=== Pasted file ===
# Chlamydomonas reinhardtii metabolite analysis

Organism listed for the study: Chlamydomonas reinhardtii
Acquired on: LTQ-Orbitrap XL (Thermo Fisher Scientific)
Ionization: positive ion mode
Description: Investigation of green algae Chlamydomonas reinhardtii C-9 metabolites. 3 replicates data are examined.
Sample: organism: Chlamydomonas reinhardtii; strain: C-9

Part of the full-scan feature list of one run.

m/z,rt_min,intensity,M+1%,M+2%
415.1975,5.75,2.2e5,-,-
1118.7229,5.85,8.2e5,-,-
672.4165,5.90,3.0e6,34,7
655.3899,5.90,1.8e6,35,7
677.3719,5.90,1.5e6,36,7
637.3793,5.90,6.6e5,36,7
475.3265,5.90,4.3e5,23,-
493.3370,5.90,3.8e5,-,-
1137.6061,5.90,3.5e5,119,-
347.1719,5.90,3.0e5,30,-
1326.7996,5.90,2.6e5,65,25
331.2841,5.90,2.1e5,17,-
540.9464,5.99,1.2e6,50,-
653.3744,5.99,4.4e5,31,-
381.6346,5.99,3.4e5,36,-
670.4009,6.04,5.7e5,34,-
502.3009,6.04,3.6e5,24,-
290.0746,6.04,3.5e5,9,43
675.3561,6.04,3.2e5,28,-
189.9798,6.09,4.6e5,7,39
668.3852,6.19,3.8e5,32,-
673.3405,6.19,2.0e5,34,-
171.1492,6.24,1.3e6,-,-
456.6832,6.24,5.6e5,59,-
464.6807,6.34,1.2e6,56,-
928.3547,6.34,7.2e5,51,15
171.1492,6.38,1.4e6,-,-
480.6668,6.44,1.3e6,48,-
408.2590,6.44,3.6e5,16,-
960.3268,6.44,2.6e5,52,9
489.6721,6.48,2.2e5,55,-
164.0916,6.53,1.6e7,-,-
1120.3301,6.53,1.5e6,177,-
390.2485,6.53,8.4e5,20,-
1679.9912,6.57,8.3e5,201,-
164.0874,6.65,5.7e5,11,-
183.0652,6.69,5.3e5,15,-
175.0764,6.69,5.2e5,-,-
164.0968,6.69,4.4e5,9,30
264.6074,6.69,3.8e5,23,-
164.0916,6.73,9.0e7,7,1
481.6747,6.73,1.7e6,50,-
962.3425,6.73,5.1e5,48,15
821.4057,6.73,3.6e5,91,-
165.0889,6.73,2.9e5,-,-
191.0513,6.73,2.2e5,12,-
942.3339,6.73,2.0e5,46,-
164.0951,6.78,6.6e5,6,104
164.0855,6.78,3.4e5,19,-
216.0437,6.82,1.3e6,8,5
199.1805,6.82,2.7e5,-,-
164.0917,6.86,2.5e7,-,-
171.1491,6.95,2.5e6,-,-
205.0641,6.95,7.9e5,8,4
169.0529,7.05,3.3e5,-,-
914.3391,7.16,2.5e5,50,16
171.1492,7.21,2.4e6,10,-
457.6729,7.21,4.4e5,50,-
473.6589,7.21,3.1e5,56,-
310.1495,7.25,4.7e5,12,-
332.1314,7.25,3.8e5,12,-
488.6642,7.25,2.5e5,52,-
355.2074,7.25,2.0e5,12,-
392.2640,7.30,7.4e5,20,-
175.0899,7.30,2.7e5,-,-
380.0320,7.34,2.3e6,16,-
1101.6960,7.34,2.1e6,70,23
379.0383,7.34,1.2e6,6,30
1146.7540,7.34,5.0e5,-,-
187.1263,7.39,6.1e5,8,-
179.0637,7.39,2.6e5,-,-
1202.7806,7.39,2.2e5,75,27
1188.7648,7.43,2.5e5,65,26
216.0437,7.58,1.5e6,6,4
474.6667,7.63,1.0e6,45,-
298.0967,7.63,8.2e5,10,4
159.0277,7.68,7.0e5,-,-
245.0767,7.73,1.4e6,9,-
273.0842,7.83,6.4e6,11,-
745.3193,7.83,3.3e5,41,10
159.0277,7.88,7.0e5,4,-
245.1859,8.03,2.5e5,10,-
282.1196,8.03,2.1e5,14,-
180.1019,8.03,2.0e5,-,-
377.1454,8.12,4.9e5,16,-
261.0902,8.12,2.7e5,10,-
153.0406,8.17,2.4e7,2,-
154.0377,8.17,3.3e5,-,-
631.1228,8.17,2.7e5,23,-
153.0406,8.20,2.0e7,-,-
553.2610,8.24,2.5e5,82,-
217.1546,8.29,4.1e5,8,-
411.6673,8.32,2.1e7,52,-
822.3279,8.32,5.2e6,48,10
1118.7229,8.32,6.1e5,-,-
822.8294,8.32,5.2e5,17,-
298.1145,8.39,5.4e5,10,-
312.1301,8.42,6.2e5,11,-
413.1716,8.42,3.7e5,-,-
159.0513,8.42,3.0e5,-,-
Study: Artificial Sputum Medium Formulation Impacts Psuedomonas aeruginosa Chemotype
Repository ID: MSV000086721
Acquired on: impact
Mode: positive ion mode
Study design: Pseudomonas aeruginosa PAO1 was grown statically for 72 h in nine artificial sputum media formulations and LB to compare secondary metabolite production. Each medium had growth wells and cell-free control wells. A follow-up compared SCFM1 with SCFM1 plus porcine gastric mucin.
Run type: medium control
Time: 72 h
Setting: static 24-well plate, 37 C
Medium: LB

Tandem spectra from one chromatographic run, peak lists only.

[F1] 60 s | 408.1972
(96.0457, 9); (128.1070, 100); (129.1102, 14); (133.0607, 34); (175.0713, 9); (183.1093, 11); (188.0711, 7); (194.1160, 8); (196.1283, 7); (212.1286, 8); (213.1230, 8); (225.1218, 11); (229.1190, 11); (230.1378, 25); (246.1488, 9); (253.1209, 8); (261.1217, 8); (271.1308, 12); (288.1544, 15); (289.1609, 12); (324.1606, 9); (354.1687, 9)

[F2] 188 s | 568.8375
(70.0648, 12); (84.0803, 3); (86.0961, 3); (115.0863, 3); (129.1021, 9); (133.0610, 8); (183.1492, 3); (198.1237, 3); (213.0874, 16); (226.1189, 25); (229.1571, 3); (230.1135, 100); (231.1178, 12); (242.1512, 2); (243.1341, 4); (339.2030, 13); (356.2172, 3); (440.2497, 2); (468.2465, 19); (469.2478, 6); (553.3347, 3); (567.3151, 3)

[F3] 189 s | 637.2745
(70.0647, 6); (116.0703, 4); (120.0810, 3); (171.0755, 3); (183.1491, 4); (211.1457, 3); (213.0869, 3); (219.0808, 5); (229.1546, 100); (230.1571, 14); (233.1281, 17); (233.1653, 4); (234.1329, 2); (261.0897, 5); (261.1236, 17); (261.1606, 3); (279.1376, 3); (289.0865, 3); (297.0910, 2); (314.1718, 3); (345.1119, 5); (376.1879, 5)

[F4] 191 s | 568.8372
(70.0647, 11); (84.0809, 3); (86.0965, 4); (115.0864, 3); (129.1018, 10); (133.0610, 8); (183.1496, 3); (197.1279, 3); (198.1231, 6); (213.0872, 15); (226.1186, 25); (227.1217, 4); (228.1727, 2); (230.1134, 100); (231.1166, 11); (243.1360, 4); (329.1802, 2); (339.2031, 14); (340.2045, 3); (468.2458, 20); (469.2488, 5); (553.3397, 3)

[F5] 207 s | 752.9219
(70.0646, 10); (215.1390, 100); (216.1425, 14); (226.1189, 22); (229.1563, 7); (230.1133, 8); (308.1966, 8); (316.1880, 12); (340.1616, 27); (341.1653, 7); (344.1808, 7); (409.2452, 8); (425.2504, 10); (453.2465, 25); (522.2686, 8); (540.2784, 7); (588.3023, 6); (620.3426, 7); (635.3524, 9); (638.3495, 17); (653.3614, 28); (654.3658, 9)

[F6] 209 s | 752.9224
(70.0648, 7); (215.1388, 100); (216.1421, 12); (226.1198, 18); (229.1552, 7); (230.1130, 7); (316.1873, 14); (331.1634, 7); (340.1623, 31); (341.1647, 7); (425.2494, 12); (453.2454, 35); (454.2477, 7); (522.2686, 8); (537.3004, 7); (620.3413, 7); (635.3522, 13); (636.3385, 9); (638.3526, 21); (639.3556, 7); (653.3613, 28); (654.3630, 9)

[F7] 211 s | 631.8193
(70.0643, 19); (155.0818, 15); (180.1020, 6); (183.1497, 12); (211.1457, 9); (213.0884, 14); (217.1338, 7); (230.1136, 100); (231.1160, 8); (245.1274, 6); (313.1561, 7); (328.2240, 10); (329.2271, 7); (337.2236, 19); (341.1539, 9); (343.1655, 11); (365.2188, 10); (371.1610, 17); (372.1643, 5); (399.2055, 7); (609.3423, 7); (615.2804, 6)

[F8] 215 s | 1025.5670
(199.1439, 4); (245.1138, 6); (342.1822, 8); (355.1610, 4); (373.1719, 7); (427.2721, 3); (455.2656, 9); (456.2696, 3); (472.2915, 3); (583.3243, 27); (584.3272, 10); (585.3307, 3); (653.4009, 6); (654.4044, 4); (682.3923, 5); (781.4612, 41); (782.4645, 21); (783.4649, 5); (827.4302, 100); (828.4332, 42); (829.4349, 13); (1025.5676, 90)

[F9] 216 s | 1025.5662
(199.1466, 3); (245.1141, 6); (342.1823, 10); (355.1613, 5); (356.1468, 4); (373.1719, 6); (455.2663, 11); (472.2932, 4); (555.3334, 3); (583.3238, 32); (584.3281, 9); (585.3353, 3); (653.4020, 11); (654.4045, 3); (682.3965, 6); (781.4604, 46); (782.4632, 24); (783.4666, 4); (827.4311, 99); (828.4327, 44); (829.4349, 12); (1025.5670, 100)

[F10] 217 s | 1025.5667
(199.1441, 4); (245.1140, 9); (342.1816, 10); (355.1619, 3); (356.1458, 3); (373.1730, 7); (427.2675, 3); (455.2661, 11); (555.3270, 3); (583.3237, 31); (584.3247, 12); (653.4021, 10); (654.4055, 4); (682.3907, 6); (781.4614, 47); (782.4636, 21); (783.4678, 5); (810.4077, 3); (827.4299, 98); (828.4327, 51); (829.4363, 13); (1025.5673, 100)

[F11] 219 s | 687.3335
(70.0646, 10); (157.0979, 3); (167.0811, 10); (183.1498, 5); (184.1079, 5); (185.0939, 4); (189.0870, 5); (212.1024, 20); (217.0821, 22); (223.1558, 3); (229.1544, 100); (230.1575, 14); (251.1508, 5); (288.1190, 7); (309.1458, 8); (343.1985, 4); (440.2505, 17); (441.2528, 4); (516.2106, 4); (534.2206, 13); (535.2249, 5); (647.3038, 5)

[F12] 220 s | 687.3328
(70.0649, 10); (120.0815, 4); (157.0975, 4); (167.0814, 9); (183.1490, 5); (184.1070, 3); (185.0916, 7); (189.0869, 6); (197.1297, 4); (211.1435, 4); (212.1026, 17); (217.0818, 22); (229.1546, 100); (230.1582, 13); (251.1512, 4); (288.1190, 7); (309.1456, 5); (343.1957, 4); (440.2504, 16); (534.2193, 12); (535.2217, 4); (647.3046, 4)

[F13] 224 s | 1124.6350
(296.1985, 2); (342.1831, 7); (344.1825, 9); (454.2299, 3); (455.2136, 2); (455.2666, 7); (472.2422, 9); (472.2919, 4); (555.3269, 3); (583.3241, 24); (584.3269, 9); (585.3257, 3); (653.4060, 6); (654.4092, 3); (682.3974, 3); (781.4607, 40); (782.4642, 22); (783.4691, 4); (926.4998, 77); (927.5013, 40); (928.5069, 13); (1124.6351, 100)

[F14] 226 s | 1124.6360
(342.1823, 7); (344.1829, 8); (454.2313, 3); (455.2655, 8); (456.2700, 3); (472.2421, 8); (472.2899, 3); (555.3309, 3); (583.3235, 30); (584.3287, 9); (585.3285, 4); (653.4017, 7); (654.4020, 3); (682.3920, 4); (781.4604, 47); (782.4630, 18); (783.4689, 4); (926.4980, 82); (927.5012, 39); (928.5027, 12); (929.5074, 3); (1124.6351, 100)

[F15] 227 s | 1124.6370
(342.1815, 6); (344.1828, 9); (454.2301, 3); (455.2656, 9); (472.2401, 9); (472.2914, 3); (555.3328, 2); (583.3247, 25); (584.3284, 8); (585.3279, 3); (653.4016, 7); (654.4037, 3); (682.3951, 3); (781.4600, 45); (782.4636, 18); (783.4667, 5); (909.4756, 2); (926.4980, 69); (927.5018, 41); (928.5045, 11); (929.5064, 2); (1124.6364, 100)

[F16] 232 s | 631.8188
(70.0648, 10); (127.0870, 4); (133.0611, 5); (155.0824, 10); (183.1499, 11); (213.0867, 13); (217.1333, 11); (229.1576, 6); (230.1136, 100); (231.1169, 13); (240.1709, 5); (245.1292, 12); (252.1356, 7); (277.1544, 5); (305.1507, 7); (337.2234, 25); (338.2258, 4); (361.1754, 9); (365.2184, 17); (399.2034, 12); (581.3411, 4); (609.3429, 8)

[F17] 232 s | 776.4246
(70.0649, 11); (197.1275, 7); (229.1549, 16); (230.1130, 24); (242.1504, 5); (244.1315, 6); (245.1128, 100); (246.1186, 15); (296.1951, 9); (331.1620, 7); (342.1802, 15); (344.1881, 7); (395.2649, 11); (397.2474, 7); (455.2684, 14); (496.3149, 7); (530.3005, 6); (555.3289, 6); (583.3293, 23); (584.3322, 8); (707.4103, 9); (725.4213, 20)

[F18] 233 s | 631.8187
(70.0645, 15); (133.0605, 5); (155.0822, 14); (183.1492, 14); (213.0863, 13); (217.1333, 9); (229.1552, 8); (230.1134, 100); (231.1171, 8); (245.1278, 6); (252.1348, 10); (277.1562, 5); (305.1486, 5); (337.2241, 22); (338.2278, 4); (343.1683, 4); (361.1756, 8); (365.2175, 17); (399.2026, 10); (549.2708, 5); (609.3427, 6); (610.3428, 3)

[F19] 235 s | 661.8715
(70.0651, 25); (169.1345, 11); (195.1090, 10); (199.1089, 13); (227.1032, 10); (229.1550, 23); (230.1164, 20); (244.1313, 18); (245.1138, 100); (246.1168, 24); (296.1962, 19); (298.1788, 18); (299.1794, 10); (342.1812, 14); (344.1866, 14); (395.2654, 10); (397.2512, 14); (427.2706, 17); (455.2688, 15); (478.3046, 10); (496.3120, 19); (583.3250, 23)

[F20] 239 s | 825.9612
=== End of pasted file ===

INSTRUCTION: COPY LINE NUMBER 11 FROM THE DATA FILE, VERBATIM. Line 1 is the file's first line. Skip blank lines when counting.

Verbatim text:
672.4165,5.90,3.0e6,34,7